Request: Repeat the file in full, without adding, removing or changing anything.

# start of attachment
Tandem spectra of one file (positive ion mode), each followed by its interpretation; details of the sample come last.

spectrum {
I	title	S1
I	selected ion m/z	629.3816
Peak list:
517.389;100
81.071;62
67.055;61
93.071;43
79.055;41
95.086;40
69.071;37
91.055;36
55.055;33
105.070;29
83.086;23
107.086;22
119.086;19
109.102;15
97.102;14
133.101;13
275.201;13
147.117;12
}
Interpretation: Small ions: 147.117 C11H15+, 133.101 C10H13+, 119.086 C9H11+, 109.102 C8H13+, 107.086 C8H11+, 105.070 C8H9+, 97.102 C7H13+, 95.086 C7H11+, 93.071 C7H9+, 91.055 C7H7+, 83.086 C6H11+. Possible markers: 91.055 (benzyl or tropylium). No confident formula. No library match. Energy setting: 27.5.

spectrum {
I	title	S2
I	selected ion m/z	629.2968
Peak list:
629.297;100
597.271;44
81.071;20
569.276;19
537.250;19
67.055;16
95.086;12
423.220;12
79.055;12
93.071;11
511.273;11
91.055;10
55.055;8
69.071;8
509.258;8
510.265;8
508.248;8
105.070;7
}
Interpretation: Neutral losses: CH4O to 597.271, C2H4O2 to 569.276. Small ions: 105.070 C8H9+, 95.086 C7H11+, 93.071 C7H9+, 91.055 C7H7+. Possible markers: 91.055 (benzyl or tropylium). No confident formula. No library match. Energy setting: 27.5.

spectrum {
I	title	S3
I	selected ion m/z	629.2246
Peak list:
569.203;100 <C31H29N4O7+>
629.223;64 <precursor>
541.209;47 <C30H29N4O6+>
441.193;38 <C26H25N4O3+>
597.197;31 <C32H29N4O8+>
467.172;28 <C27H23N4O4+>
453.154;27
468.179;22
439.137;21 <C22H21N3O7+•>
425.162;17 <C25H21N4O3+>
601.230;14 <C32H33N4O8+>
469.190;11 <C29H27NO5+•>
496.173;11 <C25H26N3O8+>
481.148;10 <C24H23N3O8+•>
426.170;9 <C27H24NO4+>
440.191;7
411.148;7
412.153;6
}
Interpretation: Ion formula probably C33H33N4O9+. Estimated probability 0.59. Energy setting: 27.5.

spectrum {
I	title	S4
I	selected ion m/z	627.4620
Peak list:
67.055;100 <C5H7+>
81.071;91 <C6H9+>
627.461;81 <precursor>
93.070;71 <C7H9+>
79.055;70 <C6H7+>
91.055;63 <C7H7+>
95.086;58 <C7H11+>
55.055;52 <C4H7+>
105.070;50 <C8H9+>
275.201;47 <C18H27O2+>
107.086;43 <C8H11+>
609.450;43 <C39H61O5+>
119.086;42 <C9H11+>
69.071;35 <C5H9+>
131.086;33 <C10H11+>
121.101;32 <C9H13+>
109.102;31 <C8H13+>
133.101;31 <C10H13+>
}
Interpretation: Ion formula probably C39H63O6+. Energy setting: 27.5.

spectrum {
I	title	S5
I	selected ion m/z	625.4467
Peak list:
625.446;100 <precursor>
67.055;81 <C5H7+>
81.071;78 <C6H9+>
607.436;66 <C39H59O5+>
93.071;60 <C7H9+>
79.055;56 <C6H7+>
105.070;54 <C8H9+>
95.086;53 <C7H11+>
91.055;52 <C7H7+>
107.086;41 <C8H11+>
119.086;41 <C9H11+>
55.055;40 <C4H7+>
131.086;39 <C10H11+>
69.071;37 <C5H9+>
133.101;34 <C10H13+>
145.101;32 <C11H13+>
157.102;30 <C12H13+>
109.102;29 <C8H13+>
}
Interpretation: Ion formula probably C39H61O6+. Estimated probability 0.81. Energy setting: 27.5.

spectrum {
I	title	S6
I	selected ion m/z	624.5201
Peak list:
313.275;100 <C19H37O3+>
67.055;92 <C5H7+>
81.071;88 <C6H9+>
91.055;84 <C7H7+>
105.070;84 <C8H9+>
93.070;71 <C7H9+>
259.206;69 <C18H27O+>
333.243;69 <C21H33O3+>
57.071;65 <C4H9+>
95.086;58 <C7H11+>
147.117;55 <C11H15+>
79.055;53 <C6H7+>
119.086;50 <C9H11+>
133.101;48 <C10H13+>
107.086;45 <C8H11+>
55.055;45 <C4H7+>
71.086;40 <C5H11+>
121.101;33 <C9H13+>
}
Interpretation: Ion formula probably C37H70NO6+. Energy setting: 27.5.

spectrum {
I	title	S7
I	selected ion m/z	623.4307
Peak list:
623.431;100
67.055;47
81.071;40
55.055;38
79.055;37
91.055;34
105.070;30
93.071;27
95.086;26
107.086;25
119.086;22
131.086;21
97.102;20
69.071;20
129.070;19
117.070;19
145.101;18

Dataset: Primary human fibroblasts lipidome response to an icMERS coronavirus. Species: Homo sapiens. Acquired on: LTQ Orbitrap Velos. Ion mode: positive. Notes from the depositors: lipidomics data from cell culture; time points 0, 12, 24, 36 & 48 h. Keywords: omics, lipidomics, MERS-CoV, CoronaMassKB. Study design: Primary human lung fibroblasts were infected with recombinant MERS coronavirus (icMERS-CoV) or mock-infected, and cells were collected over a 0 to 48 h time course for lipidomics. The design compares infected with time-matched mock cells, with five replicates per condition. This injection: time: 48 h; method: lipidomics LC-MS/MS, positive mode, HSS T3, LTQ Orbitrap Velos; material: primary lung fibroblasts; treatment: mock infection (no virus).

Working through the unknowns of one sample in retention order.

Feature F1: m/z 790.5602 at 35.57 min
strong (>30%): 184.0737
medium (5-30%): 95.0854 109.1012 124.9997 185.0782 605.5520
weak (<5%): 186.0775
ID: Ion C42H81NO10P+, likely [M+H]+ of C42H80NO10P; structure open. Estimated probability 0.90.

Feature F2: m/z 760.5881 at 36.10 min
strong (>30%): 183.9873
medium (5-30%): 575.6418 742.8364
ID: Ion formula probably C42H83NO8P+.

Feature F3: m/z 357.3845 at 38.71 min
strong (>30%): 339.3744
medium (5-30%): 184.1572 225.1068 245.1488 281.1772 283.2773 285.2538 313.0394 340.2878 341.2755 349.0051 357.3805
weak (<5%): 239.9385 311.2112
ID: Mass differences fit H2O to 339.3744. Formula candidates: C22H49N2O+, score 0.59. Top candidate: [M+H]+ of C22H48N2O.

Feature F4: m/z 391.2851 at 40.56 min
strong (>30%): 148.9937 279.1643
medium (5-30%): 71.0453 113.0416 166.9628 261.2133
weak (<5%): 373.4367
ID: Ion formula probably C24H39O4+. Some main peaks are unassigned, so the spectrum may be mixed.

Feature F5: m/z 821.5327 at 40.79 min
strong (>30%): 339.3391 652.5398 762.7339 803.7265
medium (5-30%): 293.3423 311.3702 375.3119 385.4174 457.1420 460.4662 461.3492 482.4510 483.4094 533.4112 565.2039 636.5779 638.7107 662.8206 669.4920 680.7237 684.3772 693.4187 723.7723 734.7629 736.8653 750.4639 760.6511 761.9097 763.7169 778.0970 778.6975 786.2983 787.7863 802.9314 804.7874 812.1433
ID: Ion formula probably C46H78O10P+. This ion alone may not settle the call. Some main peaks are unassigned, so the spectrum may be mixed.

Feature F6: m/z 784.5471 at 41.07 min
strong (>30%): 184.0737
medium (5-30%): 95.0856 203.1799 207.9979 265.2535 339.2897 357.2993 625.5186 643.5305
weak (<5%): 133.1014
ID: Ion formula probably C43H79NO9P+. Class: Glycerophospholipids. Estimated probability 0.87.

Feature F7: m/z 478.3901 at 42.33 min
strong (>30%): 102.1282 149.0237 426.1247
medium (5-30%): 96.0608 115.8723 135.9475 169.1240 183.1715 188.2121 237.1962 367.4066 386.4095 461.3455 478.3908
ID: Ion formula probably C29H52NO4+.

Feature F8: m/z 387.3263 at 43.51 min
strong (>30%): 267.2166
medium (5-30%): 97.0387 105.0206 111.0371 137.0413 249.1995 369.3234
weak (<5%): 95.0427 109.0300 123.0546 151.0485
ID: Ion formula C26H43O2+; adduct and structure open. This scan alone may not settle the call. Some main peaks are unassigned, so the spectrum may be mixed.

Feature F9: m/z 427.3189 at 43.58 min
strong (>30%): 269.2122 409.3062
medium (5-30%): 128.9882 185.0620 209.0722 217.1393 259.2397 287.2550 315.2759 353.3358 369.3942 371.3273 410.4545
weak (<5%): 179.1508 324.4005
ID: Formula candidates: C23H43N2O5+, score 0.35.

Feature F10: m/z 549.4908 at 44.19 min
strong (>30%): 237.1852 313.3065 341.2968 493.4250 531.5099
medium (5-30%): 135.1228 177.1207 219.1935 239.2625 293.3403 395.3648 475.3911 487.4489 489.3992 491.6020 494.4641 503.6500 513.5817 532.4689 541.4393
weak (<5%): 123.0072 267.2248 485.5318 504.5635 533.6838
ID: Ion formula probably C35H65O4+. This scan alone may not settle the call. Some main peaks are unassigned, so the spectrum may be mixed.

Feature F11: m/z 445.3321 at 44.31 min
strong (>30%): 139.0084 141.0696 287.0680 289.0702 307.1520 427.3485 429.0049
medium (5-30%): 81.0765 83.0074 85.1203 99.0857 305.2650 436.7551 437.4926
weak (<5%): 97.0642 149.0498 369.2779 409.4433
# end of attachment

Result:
Tandem spectra of one file (positive ion mode), each followed by its interpretation; details of the sample come last.

spectrum {
I	title	S1
I	selected ion m/z	629.3816
Peak list:
517.389;100
81.071;62
67.055;61
93.071;43
79.055;41
95.086;40
69.071;37
91.055;36
55.055;33
105.070;29
83.086;23
107.086;22
119.086;19
109.102;15
97.102;14
133.101;13
275.201;13
147.117;12
}
Interpretation: Small ions: 147.117 C11H15+, 133.101 C10H13+, 119.086 C9H11+, 109.102 C8H13+, 107.086 C8H11+, 105.070 C8H9+, 97.102 C7H13+, 95.086 C7H11+, 93.071 C7H9+, 91.055 C7H7+, 83.086 C6H11+. Possible markers: 91.055 (benzyl or tropylium). No confident formula. No library match. Energy setting: 27.5.

spectrum {
I	title	S2
I	selected ion m/z	629.2968
Peak list:
629.297;100
597.271;44
81.071;20
569.276;19
537.250;19
67.055;16
95.086;12
423.220;12
79.055;12
93.071;11
511.273;11
91.055;10
55.055;8
69.071;8
509.258;8
510.265;8
508.248;8
105.070;7
}
Interpretation: Neutral losses: CH4O to 597.271, C2H4O2 to 569.276. Small ions: 105.070 C8H9+, 95.086 C7H11+, 93.071 C7H9+, 91.055 C7H7+. Possible markers: 91.055 (benzyl or tropylium). No confident formula. No library match. Energy setting: 27.5.

spectrum {
I	title	S3
I	selected ion m/z	629.2246
Peak list:
569.203;100 <C31H29N4O7+>
629.223;64 <precursor>
541.209;47 <C30H29N4O6+>
441.193;38 <C26H25N4O3+>
597.197;31 <C32H29N4O8+>
467.172;28 <C27H23N4O4+>
453.154;27
468.179;22
439.137;21 <C22H21N3O7+•>
425.162;17 <C25H21N4O3+>
601.230;14 <C32H33N4O8+>
469.190;11 <C29H27NO5+•>
496.173;11 <C25H26N3O8+>
481.148;10 <C24H23N3O8+•>
426.170;9 <C27H24NO4+>
440.191;7
411.148;7
412.153;6
}
Interpretation: Ion formula probably C33H33N4O9+. Estimated probability 0.59. Energy setting: 27.5.

spectrum {
I	title	S4
I	selected ion m/z	627.4620
Peak list:
67.055;100 <C5H7+>
81.071;91 <C6H9+>
627.461;81 <precursor>
93.070;71 <C7H9+>
79.055;70 <C6H7+>
91.055;63 <C7H7+>
95.086;58 <C7H11+>
55.055;52 <C4H7+>
105.070;50 <C8H9+>
275.201;47 <C18H27O2+>
107.086;43 <C8H11+>
609.450;43 <C39H61O5+>
119.086;42 <C9H11+>
69.071;35 <C5H9+>
131.086;33 <C10H11+>
121.101;32 <C9H13+>
109.102;31 <C8H13+>
133.101;31 <C10H13+>
}
Interpretation: Ion formula probably C39H63O6+. Energy setting: 27.5.

spectrum {
I	title	S5
I	selected ion m/z	625.4467
Peak list:
625.446;100 <precursor>
67.055;81 <C5H7+>
81.071;78 <C6H9+>
607.436;66 <C39H59O5+>
93.071;60 <C7H9+>
79.055;56 <C6H7+>
105.070;54 <C8H9+>
95.086;53 <C7H11+>
91.055;52 <C7H7+>
107.086;41 <C8H11+>
119.086;41 <C9H11+>
55.055;40 <C4H7+>
131.086;39 <C10H11+>
69.071;37 <C5H9+>
133.101;34 <C10H13+>
145.101;32 <C11H13+>
157.102;30 <C12H13+>
109.102;29 <C8H13+>
}
Interpretation: Ion formula probably C39H61O6+. Estimated probability 0.81. Energy setting: 27.5.

spectrum {
I	title	S6
I	selected ion m/z	624.5201
Peak list:
313.275;100 <C19H37O3+>
67.055;92 <C5H7+>
81.071;88 <C6H9+>
91.055;84 <C7H7+>
105.070;84 <C8H9+>
93.070;71 <C7H9+>
259.206;69 <C18H27O+>
333.243;69 <C21H33O3+>
57.071;65 <C4H9+>
95.086;58 <C7H11+>
147.117;55 <C11H15+>
79.055;53 <C6H7+>
119.086;50 <C9H11+>
133.101;48 <C10H13+>
107.086;45 <C8H11+>
55.055;45 <C4H7+>
71.086;40 <C5H11+>
121.101;33 <C9H13+>
}
Interpretation: Ion formula probably C37H70NO6+. Energy setting: 27.5.

spectrum {
I	title	S7
I	selected ion m/z	623.4307
Peak list:
623.431;100
67.055;47
81.071;40
55.055;38
79.055;37
91.055;34
105.070;30
93.071;27
95.086;26
107.086;25
119.086;22
131.086;21
97.102;20
69.071;20
129.070;19
117.070;19
145.101;18

Dataset: Primary human fibroblasts lipidome response to an icMERS coronavirus. Species: Homo sapiens. Acquired on: LTQ Orbitrap Velos. Ion mode: positive. Notes from the depositors: lipidomics data from cell culture; time points 0, 12, 24, 36 & 48 h. Keywords: omics, lipidomics, MERS-CoV, CoronaMassKB. Study design: Primary human lung fibroblasts were infected with recombinant MERS coronavirus (icMERS-CoV) or mock-infected, and cells were collected over a 0 to 48 h time course for lipidomics. The design compares infected with time-matched mock cells, with five replicates per condition. This injection: time: 48 h; method: lipidomics LC-MS/MS, positive mode, HSS T3, LTQ Orbitrap Velos; material: primary lung fibroblasts; treatment: mock infection (no virus).

Working through the unknowns of one sample in retention order.

Feature F1: m/z 790.5602 at 35.57 min
strong (>30%): 184.0737
medium (5-30%): 95.0854 109.1012 124.9997 185.0782 605.5520
weak (<5%): 186.0775
ID: Ion C42H81NO10P+, likely [M+H]+ of C42H80NO10P; structure open. Estimated probability 0.90.

Feature F2: m/z 760.5881 at 36.10 min
strong (>30%): 183.9873
medium (5-30%): 575.6418 742.8364
ID: Ion formula probably C42H83NO8P+.

Feature F3: m/z 357.3845 at 38.71 min
strong (>30%): 339.3744
medium (5-30%): 184.1572 225.1068 245.1488 281.1772 283.2773 285.2538 313.0394 340.2878 341.2755 349.0051 357.3805
weak (<5%): 239.9385 311.2112
ID: Mass differences fit H2O to 339.3744. Formula candidates: C22H49N2O+, score 0.59. Top candidate: [M+H]+ of C22H48N2O.

Feature F4: m/z 391.2851 at 40.56 min
strong (>30%): 148.9937 279.1643
medium (5-30%): 71.0453 113.0416 166.9628 261.2133
weak (<5%): 373.4367
ID: Ion formula probably C24H39O4+. Some main peaks are unassigned, so the spectrum may be mixed.

Feature F5: m/z 821.5327 at 40.79 min
strong (>30%): 339.3391 652.5398 762.7339 803.7265
medium (5-30%): 293.3423 311.3702 375.3119 385.4174 457.1420 460.4662 461.3492 482.4510 483.4094 533.4112 565.2039 636.5779 638.7107 662.8206 669.4920 680.7237 684.3772 693.4187 723.7723 734.7629 736.8653 750.4639 760.6511 761.9097 763.7169 778.0970 778.6975 786.2983 787.7863 802.9314 804.7874 812.1433
ID: Ion formula probably C46H78O10P+. This ion alone may not settle the call. Some main peaks are unassigned, so the spectrum may be mixed.

Feature F6: m/z 784.5471 at 41.07 min
strong (>30%): 184.0737
medium (5-30%): 95.0856 203.1799 207.9979 265.2535 339.2897 357.2993 625.5186 643.5305
weak (<5%): 133.1014
ID: Ion formula probably C43H79NO9P+. Class: Glycerophospholipids. Estimated probability 0.87.

Feature F7: m/z 478.3901 at 42.33 min
strong (>30%): 102.1282 149.0237 426.1247
medium (5-30%): 96.0608 115.8723 135.9475 169.1240 183.1715 188.2121 237.1962 367.4066 386.4095 461.3455 478.3908
ID: Ion formula probably C29H52NO4+.

Feature F8: m/z 387.3263 at 43.51 min
strong (>30%): 267.2166
medium (5-30%): 97.0387 105.0206 111.0371 137.0413 249.1995 369.3234
weak (<5%): 95.0427 109.0300 123.0546 151.0485
ID: Ion formula C26H43O2+; adduct and structure open. This scan alone may not settle the call. Some main peaks are unassigned, so the spectrum may be mixed.

Feature F9: m/z 427.3189 at 43.58 min
strong (>30%): 269.2122 409.3062
medium (5-30%): 128.9882 185.0620 209.0722 217.1393 259.2397 287.2550 315.2759 353.3358 369.3942 371.3273 410.4545
weak (<5%): 179.1508 324.4005
ID: Formula candidates: C23H43N2O5+, score 0.35.

Feature F10: m/z 549.4908 at 44.19 min
strong (>30%): 237.1852 313.3065 341.2968 493.4250 531.5099
medium (5-30%): 135.1228 177.1207 219.1935 239.2625 293.3403 395.3648 475.3911 487.4489 489.3992 491.6020 494.4641 503.6500 513.5817 532.4689 541.4393
weak (<5%): 123.0072 267.2248 485.5318 504.5635 533.6838
ID: Ion formula probably C35H65O4+. This scan alone may not settle the call. Some main peaks are unassigned, so the spectrum may be mixed.

Feature F11: m/z 445.3321 at 44.31 min
strong (>30%): 139.0084 141.0696 287.0680 289.0702 307.1520 427.3485 429.0049
medium (5-30%): 81.0765 83.0074 85.1203 99.0857 305.2650 436.7551 437.4926
weak (<5%): 97.0642 149.0498 369.2779 409.4433